Navistar International Corp., which ousted its chief executive officer amid an inquiry from regulators and a failed engine strategy, called billionaire investor Carl Icahn’s threat of a proxy fight “unproductive.”
Icahn yesterday raised the prospect of a proxy fight, calling the truckmaker a “poster child for abysmal business decisions and poor corporate governance,” in a letter to Navistar’s board.
Icahn is pressuring Navistar’s new management, led by former Textron Inc. CEO Lewis Campbell, after the company had a net loss of $241 million for the first three quarters of its fiscal year. The investor said in the letter to Navistar he wants four board seats made available to shareholders “immediately” and that he’d proceed with “protracted litigation and a proxy fight” if necessary to protect his investment.
The truck- and engine-maker ousted Dan Ustian as CEO after an inquiry from regulators and reversed course on an engine strategy that had prevented it from meeting 2010 federal emission standards. Icahn, who holds 14.9 percent of Navistar, said large shareholders weren’t consulted about management changes, including Ustian’s departure, made last month. Navistar’s four largest shareholders hold about 50 percent of the shares, according to data compiled by Bloomberg.
“It would be a simple matter for this board to discuss and reach a consensus regarding important decisions concerning the company that WE own,” Icahn said in the letter to Navistar. “It is therefore outrageous that you have not reached out to obtain our opinion (and I assume you have not obtained the opinions of the other large holders) on issues such as choosing a new management team to lead this company.”
Companies are restricted from disclosing material information to certain shareholders without also providing that information publicly, said Charles Elson, who is director of the John L. Weinberg Center for Corporate Governance at the University of Delaware.
“If Icahn wanted to discuss his concerns to the board, that’s fine,” Elson said. “But if they start to tell him material things, that becomes a disclosure issue.”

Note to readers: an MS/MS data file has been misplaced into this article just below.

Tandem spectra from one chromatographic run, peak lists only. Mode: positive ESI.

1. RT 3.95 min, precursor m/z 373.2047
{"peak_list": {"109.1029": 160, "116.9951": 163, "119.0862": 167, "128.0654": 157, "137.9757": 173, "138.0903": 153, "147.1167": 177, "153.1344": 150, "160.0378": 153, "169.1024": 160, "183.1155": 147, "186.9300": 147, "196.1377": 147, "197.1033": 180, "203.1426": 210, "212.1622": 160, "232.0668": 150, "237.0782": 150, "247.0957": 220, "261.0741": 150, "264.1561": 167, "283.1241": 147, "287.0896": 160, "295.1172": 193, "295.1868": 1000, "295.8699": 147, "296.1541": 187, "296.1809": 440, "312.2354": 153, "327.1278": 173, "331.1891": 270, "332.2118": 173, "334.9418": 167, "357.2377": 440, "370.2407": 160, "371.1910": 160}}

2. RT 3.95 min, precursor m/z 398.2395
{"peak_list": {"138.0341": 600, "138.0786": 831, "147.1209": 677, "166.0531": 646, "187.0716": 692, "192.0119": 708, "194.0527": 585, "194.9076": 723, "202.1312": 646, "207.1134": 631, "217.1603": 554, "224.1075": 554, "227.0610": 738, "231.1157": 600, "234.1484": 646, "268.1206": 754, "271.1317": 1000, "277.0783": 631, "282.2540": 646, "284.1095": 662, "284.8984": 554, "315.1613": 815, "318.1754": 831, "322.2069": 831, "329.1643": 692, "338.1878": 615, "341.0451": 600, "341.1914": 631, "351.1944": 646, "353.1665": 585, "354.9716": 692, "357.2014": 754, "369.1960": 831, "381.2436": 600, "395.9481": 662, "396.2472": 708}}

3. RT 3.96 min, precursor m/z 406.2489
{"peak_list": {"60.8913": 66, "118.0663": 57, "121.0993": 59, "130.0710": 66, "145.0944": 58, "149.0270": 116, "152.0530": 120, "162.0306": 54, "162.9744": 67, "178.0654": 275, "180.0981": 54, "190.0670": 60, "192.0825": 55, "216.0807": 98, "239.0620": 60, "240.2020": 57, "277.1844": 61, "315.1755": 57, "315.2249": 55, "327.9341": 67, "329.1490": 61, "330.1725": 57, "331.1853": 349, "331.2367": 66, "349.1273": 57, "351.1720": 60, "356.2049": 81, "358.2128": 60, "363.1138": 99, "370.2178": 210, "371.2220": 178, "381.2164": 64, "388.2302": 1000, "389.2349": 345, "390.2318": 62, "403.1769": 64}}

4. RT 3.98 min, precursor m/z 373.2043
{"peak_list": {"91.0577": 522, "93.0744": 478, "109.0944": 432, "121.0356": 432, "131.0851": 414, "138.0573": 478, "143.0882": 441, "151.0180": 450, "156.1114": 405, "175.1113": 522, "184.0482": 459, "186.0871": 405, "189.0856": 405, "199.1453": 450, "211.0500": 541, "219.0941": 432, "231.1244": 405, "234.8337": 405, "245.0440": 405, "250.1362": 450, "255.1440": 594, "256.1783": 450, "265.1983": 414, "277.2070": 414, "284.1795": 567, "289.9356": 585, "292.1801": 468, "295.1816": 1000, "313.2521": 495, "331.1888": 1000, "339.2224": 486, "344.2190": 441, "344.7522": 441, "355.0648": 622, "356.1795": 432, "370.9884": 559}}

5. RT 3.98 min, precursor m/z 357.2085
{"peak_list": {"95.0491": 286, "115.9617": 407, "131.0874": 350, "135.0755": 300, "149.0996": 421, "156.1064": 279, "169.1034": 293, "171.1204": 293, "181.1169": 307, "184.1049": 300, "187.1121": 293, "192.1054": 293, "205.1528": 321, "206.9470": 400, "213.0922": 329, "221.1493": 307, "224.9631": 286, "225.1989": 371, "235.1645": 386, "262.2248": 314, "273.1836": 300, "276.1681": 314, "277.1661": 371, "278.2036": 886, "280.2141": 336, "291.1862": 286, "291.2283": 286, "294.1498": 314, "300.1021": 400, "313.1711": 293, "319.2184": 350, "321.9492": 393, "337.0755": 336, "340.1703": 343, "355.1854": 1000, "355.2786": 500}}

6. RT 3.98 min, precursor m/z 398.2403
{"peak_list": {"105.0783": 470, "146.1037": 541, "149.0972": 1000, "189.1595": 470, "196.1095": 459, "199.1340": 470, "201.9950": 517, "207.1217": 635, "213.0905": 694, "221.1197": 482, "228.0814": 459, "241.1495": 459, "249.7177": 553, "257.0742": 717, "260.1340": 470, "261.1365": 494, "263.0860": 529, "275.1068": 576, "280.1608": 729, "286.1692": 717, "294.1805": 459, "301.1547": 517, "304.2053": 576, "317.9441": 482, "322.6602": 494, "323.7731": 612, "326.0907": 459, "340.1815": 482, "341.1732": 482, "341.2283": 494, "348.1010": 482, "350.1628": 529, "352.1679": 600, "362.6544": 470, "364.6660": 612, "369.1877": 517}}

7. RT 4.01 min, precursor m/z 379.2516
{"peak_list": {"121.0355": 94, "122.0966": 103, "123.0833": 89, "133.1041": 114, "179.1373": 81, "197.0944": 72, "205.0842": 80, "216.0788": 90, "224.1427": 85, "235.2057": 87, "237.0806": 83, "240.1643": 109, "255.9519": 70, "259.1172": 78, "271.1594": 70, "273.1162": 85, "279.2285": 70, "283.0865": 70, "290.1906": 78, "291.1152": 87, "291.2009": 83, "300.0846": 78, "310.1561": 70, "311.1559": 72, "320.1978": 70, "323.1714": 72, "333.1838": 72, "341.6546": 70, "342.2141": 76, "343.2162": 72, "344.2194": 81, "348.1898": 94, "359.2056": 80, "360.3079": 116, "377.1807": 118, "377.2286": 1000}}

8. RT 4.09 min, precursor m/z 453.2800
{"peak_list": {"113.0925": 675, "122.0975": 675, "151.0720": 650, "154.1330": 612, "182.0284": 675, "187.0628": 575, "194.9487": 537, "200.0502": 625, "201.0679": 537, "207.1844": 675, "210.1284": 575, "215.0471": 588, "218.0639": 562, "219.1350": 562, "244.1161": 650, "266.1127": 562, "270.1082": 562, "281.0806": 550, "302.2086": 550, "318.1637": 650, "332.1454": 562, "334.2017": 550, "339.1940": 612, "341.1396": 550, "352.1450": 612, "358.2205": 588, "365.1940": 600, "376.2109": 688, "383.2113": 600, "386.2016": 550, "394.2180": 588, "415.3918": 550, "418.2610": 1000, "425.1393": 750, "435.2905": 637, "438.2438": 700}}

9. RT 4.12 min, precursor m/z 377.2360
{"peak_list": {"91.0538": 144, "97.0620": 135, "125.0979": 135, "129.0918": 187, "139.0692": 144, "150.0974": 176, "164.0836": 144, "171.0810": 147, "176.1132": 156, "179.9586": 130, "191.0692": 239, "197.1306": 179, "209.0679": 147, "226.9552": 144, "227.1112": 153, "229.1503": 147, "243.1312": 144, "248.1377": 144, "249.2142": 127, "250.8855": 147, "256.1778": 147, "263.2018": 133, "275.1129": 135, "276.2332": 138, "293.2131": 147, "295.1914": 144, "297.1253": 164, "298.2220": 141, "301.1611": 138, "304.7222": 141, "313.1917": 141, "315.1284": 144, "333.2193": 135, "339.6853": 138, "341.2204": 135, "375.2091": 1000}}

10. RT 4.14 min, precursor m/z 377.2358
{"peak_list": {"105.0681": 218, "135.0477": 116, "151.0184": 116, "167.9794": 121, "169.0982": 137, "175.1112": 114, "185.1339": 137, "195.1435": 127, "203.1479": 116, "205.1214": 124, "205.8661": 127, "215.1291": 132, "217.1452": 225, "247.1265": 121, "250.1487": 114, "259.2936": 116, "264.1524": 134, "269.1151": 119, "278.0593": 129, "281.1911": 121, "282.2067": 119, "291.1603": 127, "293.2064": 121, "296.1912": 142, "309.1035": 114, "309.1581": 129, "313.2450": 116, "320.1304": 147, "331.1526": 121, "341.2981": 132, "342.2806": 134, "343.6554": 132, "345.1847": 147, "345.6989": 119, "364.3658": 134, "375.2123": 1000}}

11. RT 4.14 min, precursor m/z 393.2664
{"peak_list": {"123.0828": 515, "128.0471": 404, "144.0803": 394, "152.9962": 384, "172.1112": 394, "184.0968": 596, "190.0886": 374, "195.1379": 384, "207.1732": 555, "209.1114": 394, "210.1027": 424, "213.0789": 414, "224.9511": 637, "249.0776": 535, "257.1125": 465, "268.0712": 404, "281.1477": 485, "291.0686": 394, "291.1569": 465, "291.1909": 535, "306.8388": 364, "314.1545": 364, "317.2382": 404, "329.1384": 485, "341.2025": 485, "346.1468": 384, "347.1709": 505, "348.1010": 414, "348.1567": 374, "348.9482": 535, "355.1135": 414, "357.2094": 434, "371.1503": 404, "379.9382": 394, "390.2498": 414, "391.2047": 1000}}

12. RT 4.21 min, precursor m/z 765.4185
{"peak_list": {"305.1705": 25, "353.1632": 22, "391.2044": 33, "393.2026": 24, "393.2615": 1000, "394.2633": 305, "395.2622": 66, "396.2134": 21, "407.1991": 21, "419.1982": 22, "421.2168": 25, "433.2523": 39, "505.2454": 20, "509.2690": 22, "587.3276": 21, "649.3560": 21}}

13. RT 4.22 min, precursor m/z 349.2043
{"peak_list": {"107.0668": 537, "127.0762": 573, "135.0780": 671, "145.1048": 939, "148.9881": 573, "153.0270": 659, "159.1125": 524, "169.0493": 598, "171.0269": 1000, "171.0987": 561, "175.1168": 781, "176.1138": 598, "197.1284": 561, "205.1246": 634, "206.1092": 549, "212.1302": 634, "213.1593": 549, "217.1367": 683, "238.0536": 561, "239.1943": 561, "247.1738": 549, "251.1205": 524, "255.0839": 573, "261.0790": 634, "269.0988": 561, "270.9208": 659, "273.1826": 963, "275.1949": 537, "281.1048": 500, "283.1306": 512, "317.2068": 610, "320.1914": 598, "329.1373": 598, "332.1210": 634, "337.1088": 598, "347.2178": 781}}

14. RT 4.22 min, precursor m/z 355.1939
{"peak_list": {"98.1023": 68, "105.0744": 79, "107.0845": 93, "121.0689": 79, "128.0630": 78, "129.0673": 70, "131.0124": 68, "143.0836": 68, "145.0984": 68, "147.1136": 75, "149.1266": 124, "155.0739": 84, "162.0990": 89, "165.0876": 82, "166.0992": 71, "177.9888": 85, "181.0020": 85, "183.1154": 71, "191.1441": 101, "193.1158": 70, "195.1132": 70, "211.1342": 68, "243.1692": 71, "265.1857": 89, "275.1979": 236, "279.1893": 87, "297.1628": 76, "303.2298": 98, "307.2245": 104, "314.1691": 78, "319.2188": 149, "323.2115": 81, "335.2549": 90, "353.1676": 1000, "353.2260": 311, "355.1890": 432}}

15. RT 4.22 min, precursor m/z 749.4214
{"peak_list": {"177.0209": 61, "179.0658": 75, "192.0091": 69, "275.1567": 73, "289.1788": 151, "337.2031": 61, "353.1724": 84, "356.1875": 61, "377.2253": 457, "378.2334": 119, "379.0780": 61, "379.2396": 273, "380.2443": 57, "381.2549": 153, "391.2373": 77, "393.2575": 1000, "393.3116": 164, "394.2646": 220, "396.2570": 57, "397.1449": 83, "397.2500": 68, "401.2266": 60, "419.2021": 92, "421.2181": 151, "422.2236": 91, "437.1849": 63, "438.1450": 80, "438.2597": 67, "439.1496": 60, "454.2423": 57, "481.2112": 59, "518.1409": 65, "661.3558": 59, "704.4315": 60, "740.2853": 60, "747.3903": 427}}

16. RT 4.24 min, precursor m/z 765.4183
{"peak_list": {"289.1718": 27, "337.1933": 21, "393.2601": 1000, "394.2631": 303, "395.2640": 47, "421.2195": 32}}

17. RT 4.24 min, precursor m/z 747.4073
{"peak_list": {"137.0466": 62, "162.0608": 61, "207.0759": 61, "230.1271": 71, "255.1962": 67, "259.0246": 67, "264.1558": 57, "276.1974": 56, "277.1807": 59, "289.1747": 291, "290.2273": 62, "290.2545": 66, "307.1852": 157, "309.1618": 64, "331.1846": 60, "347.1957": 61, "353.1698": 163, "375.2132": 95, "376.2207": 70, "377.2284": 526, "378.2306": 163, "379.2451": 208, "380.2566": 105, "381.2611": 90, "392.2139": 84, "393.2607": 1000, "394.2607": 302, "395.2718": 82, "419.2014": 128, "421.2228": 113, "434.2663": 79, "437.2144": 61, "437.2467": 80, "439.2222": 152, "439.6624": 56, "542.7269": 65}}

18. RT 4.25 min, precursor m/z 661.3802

The role of the board is to make management decisions and investors have recourse to change board members if they aren’t happy with the decision, he said.
Icahn didn’t immediately return a telephone message left with Susan Gordon, his assistant.
Navistar said in a statement today it has “an ongoing dialogue with its shareholders” and that its board “takes its fiduciary duties very seriously and is committed to acting in the best interest of the company and all of its shareholders.” The response said Icahn “has chosen to pursue his unproductive tactics of threats, attacks, and disruption.”
Navistar’s truck, engine and parts unit in North America is its primary business, Campbell said on a conference call last week. The company is reviewing “non-core” units, he said. The truckmaker also produces Monaco recreational vehicles, International school buses and military vehicles.
The company withdrew its 2012 forecast Aug. 2 after disclosing a U.S. Securities and Exchange Commission inquiry. On Aug. 27, the company said Ustian had stepped down “effective immediately.” The company named Campbell executive chairman and interim chief executive officer.
Navistar gained 18 percent on June 8, after Icahn boosted in his stake in the truckmaker to 11.9 percent from 10.6 percent at the end of March. Hedge-fund manager Mark Rachesky also holds 14.98 percent of Navistar, according to data compiled by Bloomberg. The company’s board adopted a poison pill in June to help fend off hostile bids.
Icahn last November agreed to not seek nominees to Navistar’s board this year. Navistar agreed to start electing directors on an annual basis.
Navistar, based in Lisle, Illinois, fell 3.1 percent to $23.99 at the close in New York. The shares have slid 37 percent this year after tumbling 35 percent in 2011.